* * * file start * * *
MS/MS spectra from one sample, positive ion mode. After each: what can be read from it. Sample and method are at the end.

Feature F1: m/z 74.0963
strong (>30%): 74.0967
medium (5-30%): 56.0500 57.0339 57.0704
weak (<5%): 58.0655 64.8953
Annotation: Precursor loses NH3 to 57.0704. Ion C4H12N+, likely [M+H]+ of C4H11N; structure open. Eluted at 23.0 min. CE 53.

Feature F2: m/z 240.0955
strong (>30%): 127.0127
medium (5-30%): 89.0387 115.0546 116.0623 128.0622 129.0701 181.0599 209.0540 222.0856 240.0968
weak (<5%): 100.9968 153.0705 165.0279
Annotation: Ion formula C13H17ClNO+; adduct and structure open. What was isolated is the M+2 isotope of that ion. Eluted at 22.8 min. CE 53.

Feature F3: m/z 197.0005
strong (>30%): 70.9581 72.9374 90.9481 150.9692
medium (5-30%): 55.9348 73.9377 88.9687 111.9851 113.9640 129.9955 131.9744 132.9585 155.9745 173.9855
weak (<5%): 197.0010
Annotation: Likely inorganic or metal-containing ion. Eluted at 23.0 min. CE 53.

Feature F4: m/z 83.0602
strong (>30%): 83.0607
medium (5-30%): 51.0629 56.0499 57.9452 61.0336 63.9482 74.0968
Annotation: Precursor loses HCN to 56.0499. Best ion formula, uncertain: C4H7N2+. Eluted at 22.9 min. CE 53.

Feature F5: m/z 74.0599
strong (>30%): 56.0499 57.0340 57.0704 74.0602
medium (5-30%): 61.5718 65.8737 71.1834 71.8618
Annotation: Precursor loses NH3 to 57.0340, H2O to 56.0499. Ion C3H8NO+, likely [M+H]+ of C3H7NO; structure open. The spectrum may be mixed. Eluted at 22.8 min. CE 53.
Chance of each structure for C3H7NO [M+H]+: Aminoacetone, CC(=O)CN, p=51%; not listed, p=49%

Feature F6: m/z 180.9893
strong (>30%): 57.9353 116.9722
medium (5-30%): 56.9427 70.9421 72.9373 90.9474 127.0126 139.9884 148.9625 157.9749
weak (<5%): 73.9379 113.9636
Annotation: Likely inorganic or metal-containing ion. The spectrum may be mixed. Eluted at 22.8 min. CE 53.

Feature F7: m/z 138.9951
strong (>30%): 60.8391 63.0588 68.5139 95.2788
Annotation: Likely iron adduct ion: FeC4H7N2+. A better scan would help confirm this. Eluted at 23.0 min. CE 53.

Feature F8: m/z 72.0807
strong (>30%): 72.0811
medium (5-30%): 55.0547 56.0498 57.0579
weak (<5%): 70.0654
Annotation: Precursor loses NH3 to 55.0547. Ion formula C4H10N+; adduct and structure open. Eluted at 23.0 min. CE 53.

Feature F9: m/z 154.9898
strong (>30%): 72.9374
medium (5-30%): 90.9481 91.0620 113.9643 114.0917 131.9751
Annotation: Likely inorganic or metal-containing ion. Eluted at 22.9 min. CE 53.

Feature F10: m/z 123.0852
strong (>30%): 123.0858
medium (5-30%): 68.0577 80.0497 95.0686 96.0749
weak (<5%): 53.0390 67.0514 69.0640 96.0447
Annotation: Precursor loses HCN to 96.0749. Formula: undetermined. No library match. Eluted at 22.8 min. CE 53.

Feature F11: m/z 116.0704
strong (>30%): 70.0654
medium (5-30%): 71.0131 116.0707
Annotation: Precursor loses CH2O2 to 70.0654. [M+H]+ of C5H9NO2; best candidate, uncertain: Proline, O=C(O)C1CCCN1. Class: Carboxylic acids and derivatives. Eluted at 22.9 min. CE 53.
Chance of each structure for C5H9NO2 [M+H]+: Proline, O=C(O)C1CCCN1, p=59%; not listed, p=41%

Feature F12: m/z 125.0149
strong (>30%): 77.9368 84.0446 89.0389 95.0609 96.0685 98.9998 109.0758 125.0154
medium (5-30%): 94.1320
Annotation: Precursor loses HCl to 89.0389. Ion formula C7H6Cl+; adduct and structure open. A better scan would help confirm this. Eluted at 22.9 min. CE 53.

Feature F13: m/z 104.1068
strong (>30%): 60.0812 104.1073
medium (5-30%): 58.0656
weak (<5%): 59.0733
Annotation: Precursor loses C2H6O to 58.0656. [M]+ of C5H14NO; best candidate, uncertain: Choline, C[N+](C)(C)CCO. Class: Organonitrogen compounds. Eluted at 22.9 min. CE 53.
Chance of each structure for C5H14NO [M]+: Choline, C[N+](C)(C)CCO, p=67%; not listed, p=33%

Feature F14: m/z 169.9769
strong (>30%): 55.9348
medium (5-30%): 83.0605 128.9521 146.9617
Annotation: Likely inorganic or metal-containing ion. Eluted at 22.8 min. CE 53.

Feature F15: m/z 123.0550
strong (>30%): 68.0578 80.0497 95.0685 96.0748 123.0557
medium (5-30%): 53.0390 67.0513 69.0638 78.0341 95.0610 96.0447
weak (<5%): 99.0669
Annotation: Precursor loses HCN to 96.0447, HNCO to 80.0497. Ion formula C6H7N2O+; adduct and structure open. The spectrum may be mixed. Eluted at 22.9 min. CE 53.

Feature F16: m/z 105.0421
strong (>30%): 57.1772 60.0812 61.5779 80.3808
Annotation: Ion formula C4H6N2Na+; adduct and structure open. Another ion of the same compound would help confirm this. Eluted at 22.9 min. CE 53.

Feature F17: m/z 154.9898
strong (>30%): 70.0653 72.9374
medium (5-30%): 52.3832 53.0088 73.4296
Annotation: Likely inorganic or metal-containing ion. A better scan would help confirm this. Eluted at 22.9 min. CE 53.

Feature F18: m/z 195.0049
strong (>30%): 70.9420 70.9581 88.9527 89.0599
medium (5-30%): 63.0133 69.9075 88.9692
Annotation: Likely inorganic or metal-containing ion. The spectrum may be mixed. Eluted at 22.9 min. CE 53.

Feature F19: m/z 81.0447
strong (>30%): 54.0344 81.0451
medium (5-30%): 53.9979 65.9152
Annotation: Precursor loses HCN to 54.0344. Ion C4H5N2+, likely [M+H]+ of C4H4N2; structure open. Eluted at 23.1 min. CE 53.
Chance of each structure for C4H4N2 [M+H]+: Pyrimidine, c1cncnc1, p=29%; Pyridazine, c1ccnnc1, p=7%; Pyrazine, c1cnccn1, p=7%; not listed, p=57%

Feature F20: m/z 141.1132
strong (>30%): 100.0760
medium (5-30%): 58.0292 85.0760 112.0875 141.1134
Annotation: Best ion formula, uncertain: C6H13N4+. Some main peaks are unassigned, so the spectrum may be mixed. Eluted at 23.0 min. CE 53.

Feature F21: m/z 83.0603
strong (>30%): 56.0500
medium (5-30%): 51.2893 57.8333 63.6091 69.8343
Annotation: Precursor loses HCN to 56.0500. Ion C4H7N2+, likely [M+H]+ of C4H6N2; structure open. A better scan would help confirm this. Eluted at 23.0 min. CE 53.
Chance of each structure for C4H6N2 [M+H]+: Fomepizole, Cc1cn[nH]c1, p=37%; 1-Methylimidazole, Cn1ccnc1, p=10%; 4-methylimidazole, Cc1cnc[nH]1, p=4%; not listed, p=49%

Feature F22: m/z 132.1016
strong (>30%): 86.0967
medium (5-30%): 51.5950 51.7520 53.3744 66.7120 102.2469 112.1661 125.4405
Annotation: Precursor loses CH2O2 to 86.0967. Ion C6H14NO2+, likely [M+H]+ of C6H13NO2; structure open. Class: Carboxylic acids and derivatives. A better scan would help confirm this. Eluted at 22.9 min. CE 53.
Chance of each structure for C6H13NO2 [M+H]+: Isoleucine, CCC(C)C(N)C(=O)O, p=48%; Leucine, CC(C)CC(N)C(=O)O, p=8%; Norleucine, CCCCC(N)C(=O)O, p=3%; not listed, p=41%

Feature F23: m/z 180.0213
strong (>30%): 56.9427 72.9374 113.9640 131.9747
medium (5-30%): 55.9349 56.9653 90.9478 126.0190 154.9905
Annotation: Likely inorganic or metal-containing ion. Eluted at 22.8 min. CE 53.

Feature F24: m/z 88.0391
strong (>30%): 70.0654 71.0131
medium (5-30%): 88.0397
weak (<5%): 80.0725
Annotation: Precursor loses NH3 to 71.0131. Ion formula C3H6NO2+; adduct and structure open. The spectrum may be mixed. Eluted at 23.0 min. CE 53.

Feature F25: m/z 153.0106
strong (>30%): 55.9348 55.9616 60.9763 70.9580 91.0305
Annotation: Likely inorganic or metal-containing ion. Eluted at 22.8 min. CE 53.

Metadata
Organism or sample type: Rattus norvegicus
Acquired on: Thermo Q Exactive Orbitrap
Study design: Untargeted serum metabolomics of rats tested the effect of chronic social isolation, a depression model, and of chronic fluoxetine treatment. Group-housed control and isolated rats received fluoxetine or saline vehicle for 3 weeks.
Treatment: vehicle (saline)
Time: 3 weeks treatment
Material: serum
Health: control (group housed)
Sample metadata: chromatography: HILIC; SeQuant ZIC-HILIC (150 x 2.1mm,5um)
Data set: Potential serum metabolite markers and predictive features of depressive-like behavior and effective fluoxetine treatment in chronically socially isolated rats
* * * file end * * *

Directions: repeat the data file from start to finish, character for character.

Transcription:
MS/MS spectra from one sample, positive ion mode. After each: what can be read from it. Sample and method are at the end.

Feature F1: m/z 74.0963
strong (>30%): 74.0967
medium (5-30%): 56.0500 57.0339 57.0704
weak (<5%): 58.0655 64.8953
Annotation: Precursor loses NH3 to 57.0704. Ion C4H12N+, likely [M+H]+ of C4H11N; structure open. Eluted at 23.0 min. CE 53.

Feature F2: m/z 240.0955
strong (>30%): 127.0127
medium (5-30%): 89.0387 115.0546 116.0623 128.0622 129.0701 181.0599 209.0540 222.0856 240.0968
weak (<5%): 100.9968 153.0705 165.0279
Annotation: Ion formula C13H17ClNO+; adduct and structure open. What was isolated is the M+2 isotope of that ion. Eluted at 22.8 min. CE 53.

Feature F3: m/z 197.0005
strong (>30%): 70.9581 72.9374 90.9481 150.9692
medium (5-30%): 55.9348 73.9377 88.9687 111.9851 113.9640 129.9955 131.9744 132.9585 155.9745 173.9855
weak (<5%): 197.0010
Annotation: Likely inorganic or metal-containing ion. Eluted at 23.0 min. CE 53.

Feature F4: m/z 83.0602
strong (>30%): 83.0607
medium (5-30%): 51.0629 56.0499 57.9452 61.0336 63.9482 74.0968
Annotation: Precursor loses HCN to 56.0499. Best ion formula, uncertain: C4H7N2+. Eluted at 22.9 min. CE 53.

Feature F5: m/z 74.0599
strong (>30%): 56.0499 57.0340 57.0704 74.0602
medium (5-30%): 61.5718 65.8737 71.1834 71.8618
Annotation: Precursor loses NH3 to 57.0340, H2O to 56.0499. Ion C3H8NO+, likely [M+H]+ of C3H7NO; structure open. The spectrum may be mixed. Eluted at 22.8 min. CE 53.
Chance of each structure for C3H7NO [M+H]+: Aminoacetone, CC(=O)CN, p=51%; not listed, p=49%

Feature F6: m/z 180.9893
strong (>30%): 57.9353 116.9722
medium (5-30%): 56.9427 70.9421 72.9373 90.9474 127.0126 139.9884 148.9625 157.9749
weak (<5%): 73.9379 113.9636
Annotation: Likely inorganic or metal-containing ion. The spectrum may be mixed. Eluted at 22.8 min. CE 53.

Feature F7: m/z 138.9951
strong (>30%): 60.8391 63.0588 68.5139 95.2788
Annotation: Likely iron adduct ion: FeC4H7N2+. A better scan would help confirm this. Eluted at 23.0 min. CE 53.

Feature F8: m/z 72.0807
strong (>30%): 72.0811
medium (5-30%): 55.0547 56.0498 57.0579
weak (<5%): 70.0654
Annotation: Precursor loses NH3 to 55.0547. Ion formula C4H10N+; adduct and structure open. Eluted at 23.0 min. CE 53.

Feature F9: m/z 154.9898
strong (>30%): 72.9374
medium (5-30%): 90.9481 91.0620 113.9643 114.0917 131.9751
Annotation: Likely inorganic or metal-containing ion. Eluted at 22.9 min. CE 53.

Feature F10: m/z 123.0852
strong (>30%): 123.0858
medium (5-30%): 68.0577 80.0497 95.0686 96.0749
weak (<5%): 53.0390 67.0514 69.0640 96.0447
Annotation: Precursor loses HCN to 96.0749. Formula: undetermined. No library match. Eluted at 22.8 min. CE 53.

Feature F11: m/z 116.0704
strong (>30%): 70.0654
medium (5-30%): 71.0131 116.0707
Annotation: Precursor loses CH2O2 to 70.0654. [M+H]+ of C5H9NO2; best candidate, uncertain: Proline, O=C(O)C1CCCN1. Class: Carboxylic acids and derivatives. Eluted at 22.9 min. CE 53.
Chance of each structure for C5H9NO2 [M+H]+: Proline, O=C(O)C1CCCN1, p=59%; not listed, p=41%

Feature F12: m/z 125.0149
strong (>30%): 77.9368 84.0446 89.0389 95.0609 96.0685 98.9998 109.0758 125.0154
medium (5-30%): 94.1320
Annotation: Precursor loses HCl to 89.0389. Ion formula C7H6Cl+; adduct and structure open. A better scan would help confirm this. Eluted at 22.9 min. CE 53.

Feature F13: m/z 104.1068
strong (>30%): 60.0812 104.1073
medium (5-30%): 58.0656
weak (<5%): 59.0733
Annotation: Precursor loses C2H6O to 58.0656. [M]+ of C5H14NO; best candidate, uncertain: Choline, C[N+](C)(C)CCO. Class: Organonitrogen compounds. Eluted at 22.9 min. CE 53.
Chance of each structure for C5H14NO [M]+: Choline, C[N+](C)(C)CCO, p=67%; not listed, p=33%

Feature F14: m/z 169.9769
strong (>30%): 55.9348
medium (5-30%): 83.0605 128.9521 146.9617
Annotation: Likely inorganic or metal-containing ion. Eluted at 22.8 min. CE 53.

Feature F15: m/z 123.0550
strong (>30%): 68.0578 80.0497 95.0685 96.0748 123.0557
medium (5-30%): 53.0390 67.0513 69.0638 78.0341 95.0610 96.0447
weak (<5%): 99.0669
Annotation: Precursor loses HCN to 96.0447, HNCO to 80.0497. Ion formula C6H7N2O+; adduct and structure open. The spectrum may be mixed. Eluted at 22.9 min. CE 53.

Feature F16: m/z 105.0421
strong (>30%): 57.1772 60.0812 61.5779 80.3808
Annotation: Ion formula C4H6N2Na+; adduct and structure open. Another ion of the same compound would help confirm this. Eluted at 22.9 min. CE 53.

Feature F17: m/z 154.9898
strong (>30%): 70.0653 72.9374
medium (5-30%): 52.3832 53.0088 73.4296
Annotation: Likely inorganic or metal-containing ion. A better scan would help confirm this. Eluted at 22.9 min. CE 53.

Feature F18: m/z 195.0049
strong (>30%): 70.9420 70.9581 88.9527 89.0599
medium (5-30%): 63.0133 69.9075 88.9692
Annotation: Likely inorganic or metal-containing ion. The spectrum may be mixed. Eluted at 22.9 min. CE 53.

Feature F19: m/z 81.0447
strong (>30%): 54.0344 81.0451
medium (5-30%): 53.9979 65.9152
Annotation: Precursor loses HCN to 54.0344. Ion C4H5N2+, likely [M+H]+ of C4H4N2; structure open. Eluted at 23.1 min. CE 53.
Chance of each structure for C4H4N2 [M+H]+: Pyrimidine, c1cncnc1, p=29%; Pyridazine, c1ccnnc1, p=7%; Pyrazine, c1cnccn1, p=7%; not listed, p=57%

Feature F20: m/z 141.1132
strong (>30%): 100.0760
medium (5-30%): 58.0292 85.0760 112.0875 141.1134
Annotation: Best ion formula, uncertain: C6H13N4+. Some main peaks are unassigned, so the spectrum may be mixed. Eluted at 23.0 min. CE 53.

Feature F21: m/z 83.0603
strong (>30%): 56.0500
medium (5-30%): 51.2893 57.8333 63.6091 69.8343
Annotation: Precursor loses HCN to 56.0500. Ion C4H7N2+, likely [M+H]+ of C4H6N2; structure open. A better scan would help confirm this. Eluted at 23.0 min. CE 53.
Chance of each structure for C4H6N2 [M+H]+: Fomepizole, Cc1cn[nH]c1, p=37%; 1-Methylimidazole, Cn1ccnc1, p=10%; 4-methylimidazole, Cc1cnc[nH]1, p=4%; not listed, p=49%

Feature F22: m/z 132.1016
strong (>30%): 86.0967
medium (5-30%): 51.5950 51.7520 53.3744 66.7120 102.2469 112.1661 125.4405
Annotation: Precursor loses CH2O2 to 86.0967. Ion C6H14NO2+, likely [M+H]+ of C6H13NO2; structure open. Class: Carboxylic acids and derivatives. A better scan would help confirm this. Eluted at 22.9 min. CE 53.
Chance of each structure for C6H13NO2 [M+H]+: Isoleucine, CCC(C)C(N)C(=O)O, p=48%; Leucine, CC(C)CC(N)C(=O)O, p=8%; Norleucine, CCCCC(N)C(=O)O, p=3%; not listed, p=41%

Feature F23: m/z 180.0213
strong (>30%): 56.9427 72.9374 113.9640 131.9747
medium (5-30%): 55.9349 56.9653 90.9478 126.0190 154.9905
Annotation: Likely inorganic or metal-containing ion. Eluted at 22.8 min. CE 53.

Feature F24: m/z 88.0391
strong (>30%): 70.0654 71.0131
medium (5-30%): 88.0397
weak (<5%): 80.0725
Annotation: Precursor loses NH3 to 71.0131. Ion formula C3H6NO2+; adduct and structure open. The spectrum may be mixed. Eluted at 23.0 min. CE 53.

Feature F25: m/z 153.0106
strong (>30%): 55.9348 55.9616 60.9763 70.9580 91.0305
Annotation: Likely inorganic or metal-containing ion. Eluted at 22.8 min. CE 53.

Metadata
Organism or sample type: Rattus norvegicus
Acquired on: Thermo Q Exactive Orbitrap
Study design: Untargeted serum metabolomics of rats tested the effect of chronic social isolation, a depression model, and of chronic fluoxetine treatment. Group-housed control and isolated rats received fluoxetine or saline vehicle for 3 weeks.
Treatment: vehicle (saline)
Time: 3 weeks treatment
Material: serum
Health: control (group housed)
Sample metadata: chromatography: HILIC; SeQuant ZIC-HILIC (150 x 2.1mm,5um)
Data set: Potential serum metabolite markers and predictive features of depressive-like behavior and effective fluoxetine treatment in chronically socially isolated rats